How to get the error line?

I want to ask in general when I execute small code from the terminal I get the error but I dont know which line cause this error so how I know which line ?

Thanks

Read the traceback. That will tell you where it detected the error.

The cause might be on that line or on an earlier line that it executed, but you just have to read the code leading up where it detected the error and think about what it’s doing to find the actual cause.

I dont see any traceback

Can you post the code you are trying to run? And the output you are seeing?

I cant post the code but the error I get

Error: ‘TSK_FS_INFO’ object has no attribute ‘meta’

Thats it no additional output. I am looking to learn in general how to know the cuased line

Normally there is a full traceback that shows the line. E.g. given this small script:

a = 10
b = 20
1/0
c = 30

the result from running in the terminal is:

bk333-py312 ❯ python foo.py
Traceback (most recent call last):
  File "/Users/bryan/tmp/foo.py", line 3, in <module>
    1/0
    ~^~
ZeroDivisionError: division by zero

which shows the error was on line 3.

If you are not seeing a traceback then something is different about your code or your setup and we can’t help without more details and information.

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Is something in the code catching the exception, printing a message, and then quitting the program? That’s not helpful for debugging!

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yes this was the reason there is try … except block that print the error message. Thanks for this info I am still new to python

Is there a way to print caused line number inside except block ?

You could try adding:

import traceback
traceback.print_exc()

in the handler to print out the traceback.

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Just don’t catch the exception. The very easiest way to print out errors, complete with tracebacks, is to do nothing at all.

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This is a good example of why it’s generally (frequently? sometimes? always?) a bad idea to catch exceptions within modules meant to be called by other people’s code. Unless the module code is going to re-raise it as a module-specific exception or knows it’s innocuous and safe to discard, it’s generally better to let the calling code handle it.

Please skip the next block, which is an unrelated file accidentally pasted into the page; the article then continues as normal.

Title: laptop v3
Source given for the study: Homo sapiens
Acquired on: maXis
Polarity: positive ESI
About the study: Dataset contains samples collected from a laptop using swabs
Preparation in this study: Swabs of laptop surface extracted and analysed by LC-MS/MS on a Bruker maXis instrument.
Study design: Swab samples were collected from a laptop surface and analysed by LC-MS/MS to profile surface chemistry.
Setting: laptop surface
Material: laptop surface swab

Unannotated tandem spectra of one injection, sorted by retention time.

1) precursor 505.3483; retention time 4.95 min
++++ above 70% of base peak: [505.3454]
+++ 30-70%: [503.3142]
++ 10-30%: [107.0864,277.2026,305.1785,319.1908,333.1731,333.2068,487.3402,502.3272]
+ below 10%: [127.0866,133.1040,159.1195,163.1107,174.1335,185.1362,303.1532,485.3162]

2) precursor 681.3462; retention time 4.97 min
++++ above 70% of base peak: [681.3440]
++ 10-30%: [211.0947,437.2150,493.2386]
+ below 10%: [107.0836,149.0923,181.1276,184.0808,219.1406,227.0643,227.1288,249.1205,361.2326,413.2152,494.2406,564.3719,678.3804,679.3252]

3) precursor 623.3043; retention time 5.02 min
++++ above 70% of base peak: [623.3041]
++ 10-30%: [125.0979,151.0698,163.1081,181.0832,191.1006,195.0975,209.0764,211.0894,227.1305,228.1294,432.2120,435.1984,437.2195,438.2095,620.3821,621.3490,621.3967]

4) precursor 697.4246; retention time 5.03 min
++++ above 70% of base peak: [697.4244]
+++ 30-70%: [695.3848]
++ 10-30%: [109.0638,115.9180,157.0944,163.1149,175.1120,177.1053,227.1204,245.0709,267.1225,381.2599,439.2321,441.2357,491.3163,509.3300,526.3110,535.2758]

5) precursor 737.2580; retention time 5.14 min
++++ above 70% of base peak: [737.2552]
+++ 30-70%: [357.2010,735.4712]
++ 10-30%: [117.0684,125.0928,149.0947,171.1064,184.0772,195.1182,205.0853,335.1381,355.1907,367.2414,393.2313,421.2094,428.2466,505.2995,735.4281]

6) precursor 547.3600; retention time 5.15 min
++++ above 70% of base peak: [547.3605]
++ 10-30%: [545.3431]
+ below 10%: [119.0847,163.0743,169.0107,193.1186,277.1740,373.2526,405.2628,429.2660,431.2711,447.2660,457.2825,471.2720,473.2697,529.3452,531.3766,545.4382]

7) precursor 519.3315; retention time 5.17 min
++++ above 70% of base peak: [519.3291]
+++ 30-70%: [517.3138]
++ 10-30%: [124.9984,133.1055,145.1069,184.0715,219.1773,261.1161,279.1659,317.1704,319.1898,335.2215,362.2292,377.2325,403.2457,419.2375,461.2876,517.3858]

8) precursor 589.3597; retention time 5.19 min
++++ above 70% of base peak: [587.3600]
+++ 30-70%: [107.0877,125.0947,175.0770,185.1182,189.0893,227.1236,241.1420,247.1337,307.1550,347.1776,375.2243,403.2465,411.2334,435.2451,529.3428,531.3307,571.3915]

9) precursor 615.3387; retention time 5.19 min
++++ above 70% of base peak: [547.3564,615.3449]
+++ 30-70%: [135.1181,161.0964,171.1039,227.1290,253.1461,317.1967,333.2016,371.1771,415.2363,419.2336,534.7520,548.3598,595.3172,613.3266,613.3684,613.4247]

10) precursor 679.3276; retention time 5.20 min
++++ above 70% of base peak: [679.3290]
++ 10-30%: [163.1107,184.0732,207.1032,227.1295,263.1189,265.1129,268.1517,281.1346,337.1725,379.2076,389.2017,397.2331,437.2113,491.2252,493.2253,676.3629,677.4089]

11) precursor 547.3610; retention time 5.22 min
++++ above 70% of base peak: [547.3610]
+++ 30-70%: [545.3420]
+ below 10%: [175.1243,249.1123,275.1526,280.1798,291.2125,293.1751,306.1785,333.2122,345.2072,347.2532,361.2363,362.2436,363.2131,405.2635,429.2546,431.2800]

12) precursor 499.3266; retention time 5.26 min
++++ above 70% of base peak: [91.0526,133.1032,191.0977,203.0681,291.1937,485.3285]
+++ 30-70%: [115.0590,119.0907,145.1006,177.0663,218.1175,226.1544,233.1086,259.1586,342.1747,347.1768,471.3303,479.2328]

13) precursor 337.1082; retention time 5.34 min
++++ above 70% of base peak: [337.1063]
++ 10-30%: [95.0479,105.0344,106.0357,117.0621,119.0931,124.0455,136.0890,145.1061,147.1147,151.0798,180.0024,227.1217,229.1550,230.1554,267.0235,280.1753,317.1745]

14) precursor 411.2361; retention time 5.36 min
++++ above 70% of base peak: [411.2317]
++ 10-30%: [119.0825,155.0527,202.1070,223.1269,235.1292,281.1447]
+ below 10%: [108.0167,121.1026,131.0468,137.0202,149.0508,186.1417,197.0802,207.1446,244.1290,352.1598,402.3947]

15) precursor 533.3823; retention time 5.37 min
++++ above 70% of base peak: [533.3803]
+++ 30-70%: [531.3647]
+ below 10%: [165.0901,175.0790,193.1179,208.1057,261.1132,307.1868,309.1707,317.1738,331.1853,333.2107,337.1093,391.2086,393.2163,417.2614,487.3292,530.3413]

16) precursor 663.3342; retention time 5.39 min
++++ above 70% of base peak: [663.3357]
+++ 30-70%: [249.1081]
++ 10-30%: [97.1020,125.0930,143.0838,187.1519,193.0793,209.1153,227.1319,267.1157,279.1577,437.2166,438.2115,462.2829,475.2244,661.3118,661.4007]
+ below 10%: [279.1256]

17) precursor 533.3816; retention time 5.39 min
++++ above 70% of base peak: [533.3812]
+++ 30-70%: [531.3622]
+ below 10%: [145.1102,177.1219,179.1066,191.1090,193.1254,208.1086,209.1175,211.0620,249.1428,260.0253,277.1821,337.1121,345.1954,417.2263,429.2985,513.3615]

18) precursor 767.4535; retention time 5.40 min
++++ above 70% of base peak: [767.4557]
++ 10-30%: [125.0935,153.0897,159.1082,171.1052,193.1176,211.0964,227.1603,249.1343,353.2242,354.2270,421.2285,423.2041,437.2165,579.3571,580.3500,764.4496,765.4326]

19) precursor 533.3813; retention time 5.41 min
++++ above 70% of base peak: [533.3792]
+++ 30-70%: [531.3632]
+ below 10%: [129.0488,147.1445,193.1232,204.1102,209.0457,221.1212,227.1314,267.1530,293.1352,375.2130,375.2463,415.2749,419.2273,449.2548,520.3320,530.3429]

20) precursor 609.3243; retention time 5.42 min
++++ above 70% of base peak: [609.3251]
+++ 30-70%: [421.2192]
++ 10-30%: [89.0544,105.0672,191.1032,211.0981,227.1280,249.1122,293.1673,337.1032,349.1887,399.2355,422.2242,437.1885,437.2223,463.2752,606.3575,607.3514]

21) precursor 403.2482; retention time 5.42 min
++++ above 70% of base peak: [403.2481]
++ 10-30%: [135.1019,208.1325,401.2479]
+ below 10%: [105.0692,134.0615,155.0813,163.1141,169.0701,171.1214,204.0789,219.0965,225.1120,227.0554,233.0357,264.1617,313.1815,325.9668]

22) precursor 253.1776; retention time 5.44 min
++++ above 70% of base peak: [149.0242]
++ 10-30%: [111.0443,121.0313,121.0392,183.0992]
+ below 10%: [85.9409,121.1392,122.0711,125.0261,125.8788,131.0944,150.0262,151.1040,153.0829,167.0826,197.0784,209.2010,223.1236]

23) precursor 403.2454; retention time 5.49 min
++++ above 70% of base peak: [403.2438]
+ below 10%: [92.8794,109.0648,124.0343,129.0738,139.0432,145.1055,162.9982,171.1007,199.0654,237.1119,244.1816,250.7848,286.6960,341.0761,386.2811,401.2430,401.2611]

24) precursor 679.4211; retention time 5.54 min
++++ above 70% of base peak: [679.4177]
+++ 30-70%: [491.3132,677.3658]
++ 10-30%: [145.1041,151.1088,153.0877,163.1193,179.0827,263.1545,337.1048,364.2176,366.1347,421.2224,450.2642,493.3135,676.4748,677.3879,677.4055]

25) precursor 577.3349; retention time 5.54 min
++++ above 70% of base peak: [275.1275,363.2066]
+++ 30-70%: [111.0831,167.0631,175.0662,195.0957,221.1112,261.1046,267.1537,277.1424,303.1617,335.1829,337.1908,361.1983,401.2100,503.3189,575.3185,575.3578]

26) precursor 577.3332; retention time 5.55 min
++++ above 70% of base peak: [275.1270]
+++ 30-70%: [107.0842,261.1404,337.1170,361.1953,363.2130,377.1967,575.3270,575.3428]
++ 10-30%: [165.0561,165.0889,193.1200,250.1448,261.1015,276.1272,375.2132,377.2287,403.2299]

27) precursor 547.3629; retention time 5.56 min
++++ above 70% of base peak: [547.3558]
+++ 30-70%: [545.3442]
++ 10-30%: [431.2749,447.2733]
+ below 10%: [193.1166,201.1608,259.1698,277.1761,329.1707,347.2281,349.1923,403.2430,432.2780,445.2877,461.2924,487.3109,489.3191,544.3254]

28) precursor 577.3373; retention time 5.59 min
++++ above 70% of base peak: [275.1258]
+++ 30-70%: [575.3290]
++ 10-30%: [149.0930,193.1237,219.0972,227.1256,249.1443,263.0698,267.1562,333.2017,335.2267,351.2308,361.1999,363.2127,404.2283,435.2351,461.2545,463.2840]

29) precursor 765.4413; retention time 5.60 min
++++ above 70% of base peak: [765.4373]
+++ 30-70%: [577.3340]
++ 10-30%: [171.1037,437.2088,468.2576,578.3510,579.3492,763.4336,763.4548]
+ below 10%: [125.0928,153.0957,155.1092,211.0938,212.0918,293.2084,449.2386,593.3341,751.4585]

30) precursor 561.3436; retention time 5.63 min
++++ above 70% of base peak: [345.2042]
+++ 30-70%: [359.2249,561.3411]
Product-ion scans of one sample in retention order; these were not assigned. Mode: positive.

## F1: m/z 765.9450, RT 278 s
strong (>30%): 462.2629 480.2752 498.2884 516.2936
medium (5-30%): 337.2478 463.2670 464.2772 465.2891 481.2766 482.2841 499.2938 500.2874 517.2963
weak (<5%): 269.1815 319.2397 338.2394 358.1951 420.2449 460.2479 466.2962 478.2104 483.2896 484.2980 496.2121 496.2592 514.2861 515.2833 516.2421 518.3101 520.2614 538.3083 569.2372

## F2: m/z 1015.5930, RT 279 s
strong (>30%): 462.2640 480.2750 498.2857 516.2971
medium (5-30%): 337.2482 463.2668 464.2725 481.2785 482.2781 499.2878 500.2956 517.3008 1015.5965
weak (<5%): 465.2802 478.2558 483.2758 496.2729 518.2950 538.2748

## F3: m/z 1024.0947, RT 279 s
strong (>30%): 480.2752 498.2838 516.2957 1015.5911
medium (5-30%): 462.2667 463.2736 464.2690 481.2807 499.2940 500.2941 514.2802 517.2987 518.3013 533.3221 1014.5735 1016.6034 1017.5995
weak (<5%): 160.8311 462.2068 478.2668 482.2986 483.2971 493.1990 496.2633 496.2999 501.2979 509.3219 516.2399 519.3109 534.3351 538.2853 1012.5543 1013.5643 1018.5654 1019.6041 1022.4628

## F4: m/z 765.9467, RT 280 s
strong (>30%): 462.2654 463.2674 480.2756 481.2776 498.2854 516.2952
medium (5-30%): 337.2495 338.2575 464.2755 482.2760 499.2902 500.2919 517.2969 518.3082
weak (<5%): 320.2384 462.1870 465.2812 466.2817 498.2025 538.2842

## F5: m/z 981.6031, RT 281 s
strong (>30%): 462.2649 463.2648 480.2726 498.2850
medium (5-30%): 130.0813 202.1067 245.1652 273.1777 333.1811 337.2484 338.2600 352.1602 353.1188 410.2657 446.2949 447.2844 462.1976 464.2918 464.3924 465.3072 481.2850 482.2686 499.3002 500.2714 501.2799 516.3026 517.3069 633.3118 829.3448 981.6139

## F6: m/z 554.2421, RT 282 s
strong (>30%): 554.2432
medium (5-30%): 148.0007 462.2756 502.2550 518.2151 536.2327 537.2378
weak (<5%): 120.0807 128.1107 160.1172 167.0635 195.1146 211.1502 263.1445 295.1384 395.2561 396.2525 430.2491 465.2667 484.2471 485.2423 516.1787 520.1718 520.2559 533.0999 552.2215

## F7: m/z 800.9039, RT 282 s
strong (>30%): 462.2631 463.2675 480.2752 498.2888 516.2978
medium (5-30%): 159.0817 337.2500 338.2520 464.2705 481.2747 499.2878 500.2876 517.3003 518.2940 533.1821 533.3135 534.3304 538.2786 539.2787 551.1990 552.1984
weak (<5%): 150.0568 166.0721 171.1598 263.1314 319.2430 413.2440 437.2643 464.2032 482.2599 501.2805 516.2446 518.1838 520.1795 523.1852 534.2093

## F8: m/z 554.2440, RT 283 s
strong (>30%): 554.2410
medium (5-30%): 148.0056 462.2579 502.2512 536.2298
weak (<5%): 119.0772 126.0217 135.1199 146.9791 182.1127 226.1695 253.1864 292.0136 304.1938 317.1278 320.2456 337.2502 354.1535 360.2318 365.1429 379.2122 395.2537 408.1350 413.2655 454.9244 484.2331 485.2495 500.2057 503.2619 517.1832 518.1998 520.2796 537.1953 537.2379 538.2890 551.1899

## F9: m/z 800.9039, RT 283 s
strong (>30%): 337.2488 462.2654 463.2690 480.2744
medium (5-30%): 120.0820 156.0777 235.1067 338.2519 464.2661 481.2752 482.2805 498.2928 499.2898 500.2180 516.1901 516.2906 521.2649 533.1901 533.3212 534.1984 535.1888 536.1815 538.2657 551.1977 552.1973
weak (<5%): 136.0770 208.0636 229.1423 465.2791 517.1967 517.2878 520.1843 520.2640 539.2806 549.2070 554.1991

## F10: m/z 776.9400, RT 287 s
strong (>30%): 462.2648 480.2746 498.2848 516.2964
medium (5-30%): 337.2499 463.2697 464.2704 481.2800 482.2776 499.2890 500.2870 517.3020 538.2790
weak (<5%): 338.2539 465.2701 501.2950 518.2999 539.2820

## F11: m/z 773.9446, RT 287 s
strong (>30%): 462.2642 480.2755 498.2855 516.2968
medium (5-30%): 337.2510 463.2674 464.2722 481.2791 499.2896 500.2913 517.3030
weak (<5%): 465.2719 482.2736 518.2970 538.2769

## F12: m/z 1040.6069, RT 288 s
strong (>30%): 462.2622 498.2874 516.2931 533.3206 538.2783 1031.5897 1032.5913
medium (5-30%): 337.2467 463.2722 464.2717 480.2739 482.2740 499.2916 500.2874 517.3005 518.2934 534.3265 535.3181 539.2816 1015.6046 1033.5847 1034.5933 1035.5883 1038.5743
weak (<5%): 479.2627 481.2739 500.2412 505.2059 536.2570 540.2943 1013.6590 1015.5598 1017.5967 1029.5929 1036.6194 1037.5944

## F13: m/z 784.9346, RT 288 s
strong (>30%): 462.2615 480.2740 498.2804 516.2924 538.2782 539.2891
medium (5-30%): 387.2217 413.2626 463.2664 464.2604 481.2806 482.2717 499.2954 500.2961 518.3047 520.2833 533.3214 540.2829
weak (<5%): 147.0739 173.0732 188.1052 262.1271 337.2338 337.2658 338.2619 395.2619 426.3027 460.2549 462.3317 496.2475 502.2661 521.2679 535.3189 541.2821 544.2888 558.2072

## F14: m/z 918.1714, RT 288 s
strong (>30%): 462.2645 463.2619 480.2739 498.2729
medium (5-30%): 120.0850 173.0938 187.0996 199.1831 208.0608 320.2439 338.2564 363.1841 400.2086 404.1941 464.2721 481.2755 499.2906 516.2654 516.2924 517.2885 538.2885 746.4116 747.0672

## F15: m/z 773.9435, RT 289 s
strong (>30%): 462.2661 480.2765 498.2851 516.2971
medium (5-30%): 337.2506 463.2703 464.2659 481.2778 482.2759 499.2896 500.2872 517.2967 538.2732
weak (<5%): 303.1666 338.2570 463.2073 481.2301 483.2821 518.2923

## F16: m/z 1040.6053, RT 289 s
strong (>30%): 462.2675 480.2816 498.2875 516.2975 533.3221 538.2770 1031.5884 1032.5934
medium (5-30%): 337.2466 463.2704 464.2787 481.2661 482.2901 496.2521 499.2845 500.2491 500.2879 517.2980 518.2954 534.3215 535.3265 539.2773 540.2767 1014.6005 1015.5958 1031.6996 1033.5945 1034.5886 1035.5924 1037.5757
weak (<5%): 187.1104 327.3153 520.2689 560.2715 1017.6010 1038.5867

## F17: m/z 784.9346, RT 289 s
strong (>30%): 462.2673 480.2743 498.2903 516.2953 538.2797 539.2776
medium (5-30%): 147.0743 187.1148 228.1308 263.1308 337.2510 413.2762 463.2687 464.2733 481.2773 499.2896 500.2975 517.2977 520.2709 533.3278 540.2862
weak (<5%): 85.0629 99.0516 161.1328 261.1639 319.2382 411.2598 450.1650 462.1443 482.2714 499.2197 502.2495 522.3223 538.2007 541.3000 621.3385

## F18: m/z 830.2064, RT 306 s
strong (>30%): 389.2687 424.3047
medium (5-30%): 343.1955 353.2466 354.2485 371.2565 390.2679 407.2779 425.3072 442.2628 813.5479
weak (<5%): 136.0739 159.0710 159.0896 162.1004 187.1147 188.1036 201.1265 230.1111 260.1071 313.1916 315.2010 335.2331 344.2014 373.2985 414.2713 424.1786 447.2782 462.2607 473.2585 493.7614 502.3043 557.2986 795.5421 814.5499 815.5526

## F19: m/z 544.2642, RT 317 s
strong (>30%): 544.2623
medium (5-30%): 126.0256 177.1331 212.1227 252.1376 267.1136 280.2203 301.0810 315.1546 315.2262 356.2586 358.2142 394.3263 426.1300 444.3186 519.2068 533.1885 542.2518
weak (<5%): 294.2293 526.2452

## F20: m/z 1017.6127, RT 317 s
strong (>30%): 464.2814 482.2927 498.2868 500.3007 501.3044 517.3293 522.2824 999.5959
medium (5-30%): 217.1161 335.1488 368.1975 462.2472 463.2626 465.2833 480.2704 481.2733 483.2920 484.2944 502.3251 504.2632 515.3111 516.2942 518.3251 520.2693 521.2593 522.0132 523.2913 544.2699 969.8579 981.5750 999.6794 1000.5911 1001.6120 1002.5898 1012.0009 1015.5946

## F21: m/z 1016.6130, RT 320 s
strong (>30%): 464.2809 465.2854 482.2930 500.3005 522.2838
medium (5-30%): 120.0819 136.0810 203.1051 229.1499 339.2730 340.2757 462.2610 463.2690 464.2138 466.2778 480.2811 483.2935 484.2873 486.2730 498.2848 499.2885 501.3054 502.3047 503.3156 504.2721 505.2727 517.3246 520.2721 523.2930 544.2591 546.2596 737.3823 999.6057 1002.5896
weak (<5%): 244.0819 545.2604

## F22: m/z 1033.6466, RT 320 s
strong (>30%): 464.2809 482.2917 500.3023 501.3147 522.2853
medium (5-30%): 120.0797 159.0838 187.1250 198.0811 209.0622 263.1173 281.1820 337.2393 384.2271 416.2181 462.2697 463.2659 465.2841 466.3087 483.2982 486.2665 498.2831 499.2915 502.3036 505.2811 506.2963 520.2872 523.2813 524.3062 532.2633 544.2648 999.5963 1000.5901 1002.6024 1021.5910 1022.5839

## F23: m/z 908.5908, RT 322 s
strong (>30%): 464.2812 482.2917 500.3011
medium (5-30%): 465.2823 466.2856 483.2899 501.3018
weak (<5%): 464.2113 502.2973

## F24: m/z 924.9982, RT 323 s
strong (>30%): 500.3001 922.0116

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Others have mentioned how you can print the current traceback, and thus
get line numbers, and that often the best thing to do is to not catch
the exception at all (which gets you a traceback when the exception
escapes all the way out).

You may be thinking: “I need to catch expections otherwise my program
fails”.

The rough rule of thumb with exceptions is to catch them only when you
know what to do with them i.e. you know how to fix this particular
situation.

Here’s an example from my own code. It’s a bit dated (we tend to use
PermissionError these days) but it shows the pattern:

 try:
   dst_taggedpath.save()
 except OSError as e:
   if e.errno == errno.EACCES:
     warning("save tags: %s", e)
     dst_taggedpath.modified = old_modified
   else:
     raise

Here I’m wanting to detect that I don’t have permission to save to a
particular file and when exactly that happens issue a warning message
and carry on. Otherwise I want to not catch the exception because it
is a different siutation and I do not have a plan for what to do with
it.

So what’s salient in the above code?

 except OSError as e:

This catches just the OSError class of exceptions. I don’t have a plan
for any others, so I’m not going to catch any of those at all.

   if e.errno == errno.EACCES:

Here’s the particular flavour of OSError I understand: permission
denied. For this particular code, that’s ok, so I’m going to issue a
warning message which includes mention of the exception, and carry on.

   else:
     raise

And her’es the flip side: it isn’t the special circumstance I
understand and handle, so the raise statement reraises the exception,
letting it out.

The core idea here is that exceptions are just that: exceptional
circumstances which we do not expect to happen. You want them to get
out so that they can be debugged and the larger situation fixed. Maybe
the thing calling your code has done it wrong, maybe you’re running your
code against the wrong data file, etc etc. All of these are things which
are not your problems: the person/code calling your code has done so
incorrectly.

Don’t catch (and thus hide) exceptions you’re not specificly
expecting!

Cheers,
Cameron Simpson cs@cskk.id.au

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The novice thinks it’s his job to stop the program from crashing. The expert knows that it’s his job to stop the Eagle from crashing. If you want to see what it’s like when you DON’T have really handy tracebacks, and people’s lives are on the line, look up the Apollo Guidance Computer and what happened during the Apollo 11 landing - they were getting information from their computer in the form of four-digit message codes.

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